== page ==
"Missing" they were. RPI claimed they mailed them via US Post. ETS claimed they didn't have them. That was all they could claim. They were sent without tracking ability, nor does ETS make any note of when they receive tests. ETS had no ability to determine if the packages were lost in the mail, or after they were received. My father and I found this patently ridiculous that they couldn't even determine whether they had received the package or not considering that's pretty much all they do (give test, mail test, receive test, score test, sent scores). But it was OK, because they were setting up a special test date for us, at the same testing center, January 10th.

Apparently, my dad was told, I was the only person not to respond to the email. I told my dad that I had indeed responded, and paraphrased my complete message which he then relayed to ETS.

January 10th

January 10th came, and thousands of miles away, people were taking the GRE subject test. To assume that people are even remotely near the same place when they are attending school and when they are on vacation seems rather naive to me, but I guess they were trying the best they could to make up for their incompetence.

A week later (less, actually), I was back home, visited Princeton University and told them what happened. Sent out emails to everywhere else (except Columbia which has a really cool feature of being able to edit your application after submitting it). Tried to stop by ETS but apparently GRE is in the Ewing office and not the Princeton office. Bah.

When I was done with all this, I was back home, checking my email. I noticed a FAILURE notice from the SMTP server I was using. Apparently it couldn't connect to the ETS mail server, so it eventually gave up trying. Odd, I thought. Telnetted into the ETS server from my desktop... and I got nothing. Telneted in from another machine, and it worked fine. Telnetted in from a shell account on the SMTP server in question, nothing. But one and one and one together and I realized it was failing from the machines with Explicit Congestion Notification (ECN) enabled. I explained this to ETS in a follow up email (this time using my own SMTP server which does not use ECN).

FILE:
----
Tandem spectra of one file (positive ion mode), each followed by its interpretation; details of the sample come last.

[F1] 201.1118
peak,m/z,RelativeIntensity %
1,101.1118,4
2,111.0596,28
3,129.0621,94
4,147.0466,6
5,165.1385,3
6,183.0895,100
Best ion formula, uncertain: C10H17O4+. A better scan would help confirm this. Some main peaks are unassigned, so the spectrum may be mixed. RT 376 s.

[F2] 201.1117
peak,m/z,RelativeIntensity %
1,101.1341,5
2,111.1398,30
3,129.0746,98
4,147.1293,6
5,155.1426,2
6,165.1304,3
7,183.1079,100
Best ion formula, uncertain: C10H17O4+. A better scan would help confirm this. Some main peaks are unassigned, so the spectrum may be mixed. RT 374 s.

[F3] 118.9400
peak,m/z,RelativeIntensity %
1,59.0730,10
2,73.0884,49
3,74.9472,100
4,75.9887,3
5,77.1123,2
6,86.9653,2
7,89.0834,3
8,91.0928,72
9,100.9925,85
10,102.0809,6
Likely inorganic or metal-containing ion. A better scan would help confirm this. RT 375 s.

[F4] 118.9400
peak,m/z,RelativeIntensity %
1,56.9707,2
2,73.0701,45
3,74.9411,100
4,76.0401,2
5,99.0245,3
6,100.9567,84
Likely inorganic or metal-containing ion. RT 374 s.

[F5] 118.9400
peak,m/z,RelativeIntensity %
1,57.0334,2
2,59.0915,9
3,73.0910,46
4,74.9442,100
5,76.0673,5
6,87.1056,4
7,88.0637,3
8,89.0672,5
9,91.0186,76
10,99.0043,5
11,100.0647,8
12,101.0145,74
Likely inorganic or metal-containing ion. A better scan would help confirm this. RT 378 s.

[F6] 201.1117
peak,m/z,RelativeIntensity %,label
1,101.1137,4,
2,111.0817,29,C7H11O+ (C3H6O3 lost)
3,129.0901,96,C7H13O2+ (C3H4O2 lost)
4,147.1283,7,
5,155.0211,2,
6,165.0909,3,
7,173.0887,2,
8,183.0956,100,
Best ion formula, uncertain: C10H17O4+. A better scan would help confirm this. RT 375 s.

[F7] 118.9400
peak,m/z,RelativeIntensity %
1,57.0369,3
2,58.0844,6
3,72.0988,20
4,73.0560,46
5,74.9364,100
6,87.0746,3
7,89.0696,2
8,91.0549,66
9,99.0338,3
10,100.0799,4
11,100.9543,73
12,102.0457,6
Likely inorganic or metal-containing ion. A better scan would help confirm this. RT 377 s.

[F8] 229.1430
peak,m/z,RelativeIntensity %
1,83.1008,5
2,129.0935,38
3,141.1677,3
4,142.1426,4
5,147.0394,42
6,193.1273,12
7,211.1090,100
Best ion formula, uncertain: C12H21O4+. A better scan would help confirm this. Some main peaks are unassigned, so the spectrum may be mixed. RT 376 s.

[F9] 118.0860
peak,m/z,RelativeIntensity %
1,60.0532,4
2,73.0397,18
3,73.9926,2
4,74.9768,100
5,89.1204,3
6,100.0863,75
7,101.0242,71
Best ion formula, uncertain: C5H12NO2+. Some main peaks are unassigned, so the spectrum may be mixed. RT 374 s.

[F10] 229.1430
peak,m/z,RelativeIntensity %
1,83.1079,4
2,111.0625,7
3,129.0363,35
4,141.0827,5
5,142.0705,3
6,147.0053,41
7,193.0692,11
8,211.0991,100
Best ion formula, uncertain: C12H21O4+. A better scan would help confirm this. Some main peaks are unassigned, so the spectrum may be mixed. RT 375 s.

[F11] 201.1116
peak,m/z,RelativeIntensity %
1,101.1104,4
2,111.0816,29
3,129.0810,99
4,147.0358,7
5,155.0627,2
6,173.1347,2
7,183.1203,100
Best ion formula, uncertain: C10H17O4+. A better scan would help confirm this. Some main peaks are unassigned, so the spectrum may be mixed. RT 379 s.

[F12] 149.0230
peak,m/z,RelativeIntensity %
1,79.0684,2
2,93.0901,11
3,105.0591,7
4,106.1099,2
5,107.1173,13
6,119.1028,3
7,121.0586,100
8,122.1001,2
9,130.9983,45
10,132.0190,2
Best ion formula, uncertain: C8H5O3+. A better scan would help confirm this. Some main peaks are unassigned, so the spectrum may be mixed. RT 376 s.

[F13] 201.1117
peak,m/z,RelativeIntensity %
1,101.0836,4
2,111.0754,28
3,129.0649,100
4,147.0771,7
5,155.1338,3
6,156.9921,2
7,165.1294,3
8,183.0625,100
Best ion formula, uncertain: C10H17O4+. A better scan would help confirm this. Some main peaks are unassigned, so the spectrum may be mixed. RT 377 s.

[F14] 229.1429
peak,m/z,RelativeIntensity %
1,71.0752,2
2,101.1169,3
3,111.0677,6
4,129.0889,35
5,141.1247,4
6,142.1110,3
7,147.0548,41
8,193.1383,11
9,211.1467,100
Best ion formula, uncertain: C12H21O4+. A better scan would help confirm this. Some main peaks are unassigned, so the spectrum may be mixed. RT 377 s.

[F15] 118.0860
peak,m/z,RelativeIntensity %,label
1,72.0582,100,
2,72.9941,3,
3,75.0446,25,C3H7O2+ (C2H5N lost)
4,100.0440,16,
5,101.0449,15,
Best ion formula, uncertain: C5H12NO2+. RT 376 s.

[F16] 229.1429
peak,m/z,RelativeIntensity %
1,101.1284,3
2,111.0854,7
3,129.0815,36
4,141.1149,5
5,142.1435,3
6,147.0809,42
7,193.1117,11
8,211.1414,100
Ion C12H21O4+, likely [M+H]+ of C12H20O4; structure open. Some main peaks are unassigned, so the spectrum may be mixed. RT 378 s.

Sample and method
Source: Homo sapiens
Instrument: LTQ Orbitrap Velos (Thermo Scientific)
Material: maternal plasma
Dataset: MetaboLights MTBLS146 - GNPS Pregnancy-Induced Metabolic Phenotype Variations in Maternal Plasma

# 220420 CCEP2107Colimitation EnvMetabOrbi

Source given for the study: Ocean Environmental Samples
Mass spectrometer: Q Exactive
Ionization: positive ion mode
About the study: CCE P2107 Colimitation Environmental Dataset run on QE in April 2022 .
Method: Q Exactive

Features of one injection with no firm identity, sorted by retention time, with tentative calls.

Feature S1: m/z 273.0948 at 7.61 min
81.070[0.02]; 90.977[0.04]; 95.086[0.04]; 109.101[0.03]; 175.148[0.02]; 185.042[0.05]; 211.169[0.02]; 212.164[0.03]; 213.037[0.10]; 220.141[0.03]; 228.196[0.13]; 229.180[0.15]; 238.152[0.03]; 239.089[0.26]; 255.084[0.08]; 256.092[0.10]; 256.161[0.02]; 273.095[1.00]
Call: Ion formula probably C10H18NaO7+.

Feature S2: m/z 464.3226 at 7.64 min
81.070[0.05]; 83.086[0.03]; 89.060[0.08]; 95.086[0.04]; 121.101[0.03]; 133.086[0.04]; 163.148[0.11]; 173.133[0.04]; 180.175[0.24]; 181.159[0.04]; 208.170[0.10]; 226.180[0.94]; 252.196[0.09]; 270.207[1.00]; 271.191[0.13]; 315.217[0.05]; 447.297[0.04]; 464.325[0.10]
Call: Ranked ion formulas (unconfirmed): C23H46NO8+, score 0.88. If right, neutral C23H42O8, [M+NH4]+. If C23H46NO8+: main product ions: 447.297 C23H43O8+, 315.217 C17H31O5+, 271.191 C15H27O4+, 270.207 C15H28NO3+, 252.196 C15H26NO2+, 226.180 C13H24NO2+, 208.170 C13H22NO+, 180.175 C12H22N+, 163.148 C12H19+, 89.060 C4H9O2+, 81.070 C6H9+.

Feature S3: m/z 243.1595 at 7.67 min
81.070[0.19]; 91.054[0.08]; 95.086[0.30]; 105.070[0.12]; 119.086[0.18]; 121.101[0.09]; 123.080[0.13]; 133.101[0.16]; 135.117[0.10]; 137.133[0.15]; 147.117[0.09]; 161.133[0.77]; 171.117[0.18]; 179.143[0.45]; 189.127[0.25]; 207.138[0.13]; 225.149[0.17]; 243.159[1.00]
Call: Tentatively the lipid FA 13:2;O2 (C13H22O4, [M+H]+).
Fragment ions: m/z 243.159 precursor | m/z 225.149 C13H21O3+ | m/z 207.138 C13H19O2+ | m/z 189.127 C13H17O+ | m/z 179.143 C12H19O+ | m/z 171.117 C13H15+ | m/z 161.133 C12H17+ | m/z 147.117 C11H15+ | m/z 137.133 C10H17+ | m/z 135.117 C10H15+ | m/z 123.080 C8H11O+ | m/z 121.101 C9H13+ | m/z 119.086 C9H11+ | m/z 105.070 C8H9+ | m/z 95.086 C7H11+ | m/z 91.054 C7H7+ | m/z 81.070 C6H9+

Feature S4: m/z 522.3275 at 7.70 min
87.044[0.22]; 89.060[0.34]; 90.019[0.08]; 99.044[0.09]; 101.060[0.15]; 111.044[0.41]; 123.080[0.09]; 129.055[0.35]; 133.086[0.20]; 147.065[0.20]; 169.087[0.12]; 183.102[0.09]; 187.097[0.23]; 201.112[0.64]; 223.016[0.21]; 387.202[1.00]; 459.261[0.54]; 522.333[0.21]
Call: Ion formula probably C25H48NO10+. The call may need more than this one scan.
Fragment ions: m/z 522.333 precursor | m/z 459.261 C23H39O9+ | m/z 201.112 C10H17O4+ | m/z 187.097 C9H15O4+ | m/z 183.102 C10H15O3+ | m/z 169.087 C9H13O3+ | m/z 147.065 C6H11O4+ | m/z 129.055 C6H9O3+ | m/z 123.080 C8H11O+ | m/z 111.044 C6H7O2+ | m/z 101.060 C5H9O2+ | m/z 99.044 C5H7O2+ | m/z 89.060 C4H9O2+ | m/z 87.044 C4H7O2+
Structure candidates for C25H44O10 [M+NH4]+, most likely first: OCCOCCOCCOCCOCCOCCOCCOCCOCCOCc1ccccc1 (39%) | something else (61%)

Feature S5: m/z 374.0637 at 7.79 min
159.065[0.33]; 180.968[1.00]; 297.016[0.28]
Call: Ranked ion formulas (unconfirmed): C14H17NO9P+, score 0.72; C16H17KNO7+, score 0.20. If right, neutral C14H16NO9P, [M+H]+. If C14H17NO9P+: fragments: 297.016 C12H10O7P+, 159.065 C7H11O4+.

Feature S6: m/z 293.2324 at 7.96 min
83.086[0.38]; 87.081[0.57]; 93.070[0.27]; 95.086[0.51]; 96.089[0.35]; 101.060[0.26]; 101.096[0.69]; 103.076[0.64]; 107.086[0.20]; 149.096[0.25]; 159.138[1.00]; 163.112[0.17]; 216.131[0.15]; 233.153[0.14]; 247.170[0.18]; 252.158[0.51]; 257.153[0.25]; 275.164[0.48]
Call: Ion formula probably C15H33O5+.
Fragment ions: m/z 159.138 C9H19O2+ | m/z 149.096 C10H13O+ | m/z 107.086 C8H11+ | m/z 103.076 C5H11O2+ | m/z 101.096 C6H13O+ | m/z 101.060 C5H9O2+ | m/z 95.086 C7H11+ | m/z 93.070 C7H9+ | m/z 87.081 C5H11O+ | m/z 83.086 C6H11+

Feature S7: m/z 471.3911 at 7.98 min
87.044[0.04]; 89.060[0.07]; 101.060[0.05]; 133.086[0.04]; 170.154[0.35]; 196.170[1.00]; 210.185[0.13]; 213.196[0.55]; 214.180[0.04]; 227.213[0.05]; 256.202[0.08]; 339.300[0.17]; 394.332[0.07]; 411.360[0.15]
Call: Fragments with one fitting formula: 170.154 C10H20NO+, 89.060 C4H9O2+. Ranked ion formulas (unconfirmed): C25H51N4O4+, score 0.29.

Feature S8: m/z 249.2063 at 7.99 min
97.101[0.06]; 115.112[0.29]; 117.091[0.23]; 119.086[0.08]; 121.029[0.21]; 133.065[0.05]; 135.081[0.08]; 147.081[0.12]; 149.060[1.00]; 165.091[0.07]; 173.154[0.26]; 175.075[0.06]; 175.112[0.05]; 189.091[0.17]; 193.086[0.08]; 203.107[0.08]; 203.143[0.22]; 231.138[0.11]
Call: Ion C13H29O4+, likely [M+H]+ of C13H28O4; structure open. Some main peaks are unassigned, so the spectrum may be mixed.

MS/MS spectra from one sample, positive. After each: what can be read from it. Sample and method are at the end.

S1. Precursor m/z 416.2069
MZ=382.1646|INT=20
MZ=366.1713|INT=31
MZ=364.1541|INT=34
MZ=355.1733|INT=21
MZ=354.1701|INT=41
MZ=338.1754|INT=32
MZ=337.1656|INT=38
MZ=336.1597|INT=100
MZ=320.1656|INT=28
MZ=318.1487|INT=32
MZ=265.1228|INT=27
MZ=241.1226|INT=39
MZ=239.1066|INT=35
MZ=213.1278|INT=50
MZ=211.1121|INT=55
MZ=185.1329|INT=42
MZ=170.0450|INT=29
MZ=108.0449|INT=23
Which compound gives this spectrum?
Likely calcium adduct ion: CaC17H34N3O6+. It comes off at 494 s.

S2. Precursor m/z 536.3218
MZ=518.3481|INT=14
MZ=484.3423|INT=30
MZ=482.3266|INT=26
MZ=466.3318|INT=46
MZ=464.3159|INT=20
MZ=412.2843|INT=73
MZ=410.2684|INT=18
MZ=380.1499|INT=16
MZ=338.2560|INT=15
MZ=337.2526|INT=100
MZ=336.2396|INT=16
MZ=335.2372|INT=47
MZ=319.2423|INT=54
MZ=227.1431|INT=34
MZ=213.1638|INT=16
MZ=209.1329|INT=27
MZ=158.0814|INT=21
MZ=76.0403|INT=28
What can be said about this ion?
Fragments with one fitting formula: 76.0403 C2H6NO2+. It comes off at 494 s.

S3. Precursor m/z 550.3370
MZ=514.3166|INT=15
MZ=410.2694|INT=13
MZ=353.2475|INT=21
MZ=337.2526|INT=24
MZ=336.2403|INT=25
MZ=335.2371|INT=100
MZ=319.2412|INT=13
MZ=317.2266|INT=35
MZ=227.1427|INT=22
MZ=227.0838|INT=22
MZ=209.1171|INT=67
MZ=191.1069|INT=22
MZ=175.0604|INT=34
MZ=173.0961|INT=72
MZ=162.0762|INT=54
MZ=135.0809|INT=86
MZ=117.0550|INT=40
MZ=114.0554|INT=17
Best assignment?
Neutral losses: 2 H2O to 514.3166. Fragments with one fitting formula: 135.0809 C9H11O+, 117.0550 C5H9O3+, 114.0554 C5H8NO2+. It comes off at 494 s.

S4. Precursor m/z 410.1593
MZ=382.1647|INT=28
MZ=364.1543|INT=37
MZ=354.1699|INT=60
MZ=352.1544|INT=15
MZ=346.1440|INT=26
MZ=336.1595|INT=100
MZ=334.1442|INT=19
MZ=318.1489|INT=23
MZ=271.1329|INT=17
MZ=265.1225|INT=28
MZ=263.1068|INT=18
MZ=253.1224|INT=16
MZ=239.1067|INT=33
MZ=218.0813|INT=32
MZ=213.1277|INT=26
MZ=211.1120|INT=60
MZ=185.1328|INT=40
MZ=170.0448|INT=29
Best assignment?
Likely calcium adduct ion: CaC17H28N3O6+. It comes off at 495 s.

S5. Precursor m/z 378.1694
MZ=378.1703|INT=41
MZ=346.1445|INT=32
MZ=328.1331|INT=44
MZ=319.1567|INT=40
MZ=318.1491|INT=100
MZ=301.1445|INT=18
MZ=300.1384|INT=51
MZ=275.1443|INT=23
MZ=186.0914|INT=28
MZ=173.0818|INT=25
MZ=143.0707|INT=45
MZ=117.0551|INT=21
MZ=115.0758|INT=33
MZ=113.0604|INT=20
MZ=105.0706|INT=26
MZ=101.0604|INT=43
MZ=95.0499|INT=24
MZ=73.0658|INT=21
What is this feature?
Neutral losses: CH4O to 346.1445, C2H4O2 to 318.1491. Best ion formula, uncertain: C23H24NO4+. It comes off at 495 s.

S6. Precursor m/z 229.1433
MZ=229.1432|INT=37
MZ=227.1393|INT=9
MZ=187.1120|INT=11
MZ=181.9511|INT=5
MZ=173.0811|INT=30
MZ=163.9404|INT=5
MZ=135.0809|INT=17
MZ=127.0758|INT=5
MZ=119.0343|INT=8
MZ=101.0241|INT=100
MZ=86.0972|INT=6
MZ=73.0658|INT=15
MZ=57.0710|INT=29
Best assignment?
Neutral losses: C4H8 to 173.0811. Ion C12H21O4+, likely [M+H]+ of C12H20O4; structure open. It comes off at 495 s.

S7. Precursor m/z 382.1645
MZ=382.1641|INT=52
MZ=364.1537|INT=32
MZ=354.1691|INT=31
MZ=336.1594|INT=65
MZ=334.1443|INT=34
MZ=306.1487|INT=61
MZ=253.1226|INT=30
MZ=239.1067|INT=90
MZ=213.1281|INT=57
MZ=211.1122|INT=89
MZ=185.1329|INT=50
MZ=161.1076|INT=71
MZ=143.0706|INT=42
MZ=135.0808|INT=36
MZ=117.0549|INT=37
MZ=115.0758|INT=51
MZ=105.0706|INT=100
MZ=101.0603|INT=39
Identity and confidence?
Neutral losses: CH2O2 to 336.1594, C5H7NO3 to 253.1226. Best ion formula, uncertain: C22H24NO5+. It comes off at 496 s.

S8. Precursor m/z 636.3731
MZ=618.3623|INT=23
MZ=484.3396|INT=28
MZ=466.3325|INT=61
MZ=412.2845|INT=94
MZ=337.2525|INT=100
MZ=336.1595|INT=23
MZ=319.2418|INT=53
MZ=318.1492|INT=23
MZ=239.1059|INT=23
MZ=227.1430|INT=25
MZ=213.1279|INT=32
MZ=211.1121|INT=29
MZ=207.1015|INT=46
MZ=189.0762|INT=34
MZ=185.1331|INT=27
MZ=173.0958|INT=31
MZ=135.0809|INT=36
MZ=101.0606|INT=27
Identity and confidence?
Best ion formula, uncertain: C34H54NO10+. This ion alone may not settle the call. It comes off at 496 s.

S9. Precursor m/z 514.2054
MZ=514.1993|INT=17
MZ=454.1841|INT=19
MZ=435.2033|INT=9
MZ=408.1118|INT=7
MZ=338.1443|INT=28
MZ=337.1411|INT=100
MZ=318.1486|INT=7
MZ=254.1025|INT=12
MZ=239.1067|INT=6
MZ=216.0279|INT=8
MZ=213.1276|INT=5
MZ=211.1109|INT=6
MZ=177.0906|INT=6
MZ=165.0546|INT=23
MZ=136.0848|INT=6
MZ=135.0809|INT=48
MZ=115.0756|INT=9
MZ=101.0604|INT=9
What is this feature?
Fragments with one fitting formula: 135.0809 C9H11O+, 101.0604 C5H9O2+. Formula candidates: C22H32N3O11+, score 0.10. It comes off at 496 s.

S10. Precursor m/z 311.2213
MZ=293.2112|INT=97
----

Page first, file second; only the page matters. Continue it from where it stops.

January 16th

I got a call from my father, and then a call from ETS. The tests had been found and were graded. Unfortunately, I'd have to call back monday because the phone call was 30 minutes before closing, and I got it 15 minutes after that. They apparently were going to throw out the tests taken in January for those who took them.

E-mail "virus" scanners

There is a new trojan floating around Outlook email boxes known commonly as MyDoom. (Actually, as of this writing there are two variants. If you know who wrote it, e-mail me. Especially if you know enough to lead to the arrest and conviction of said person.)

I don't understand why at this point in time, people have scanners which scan email, and send resposnes to the "From" address when attachment X is removed where attachment X is known to use a forged "From" address. This makes as much sense as fighting terrorism by giving up your way of life. You're just making the problem worse by sending out even more useless email.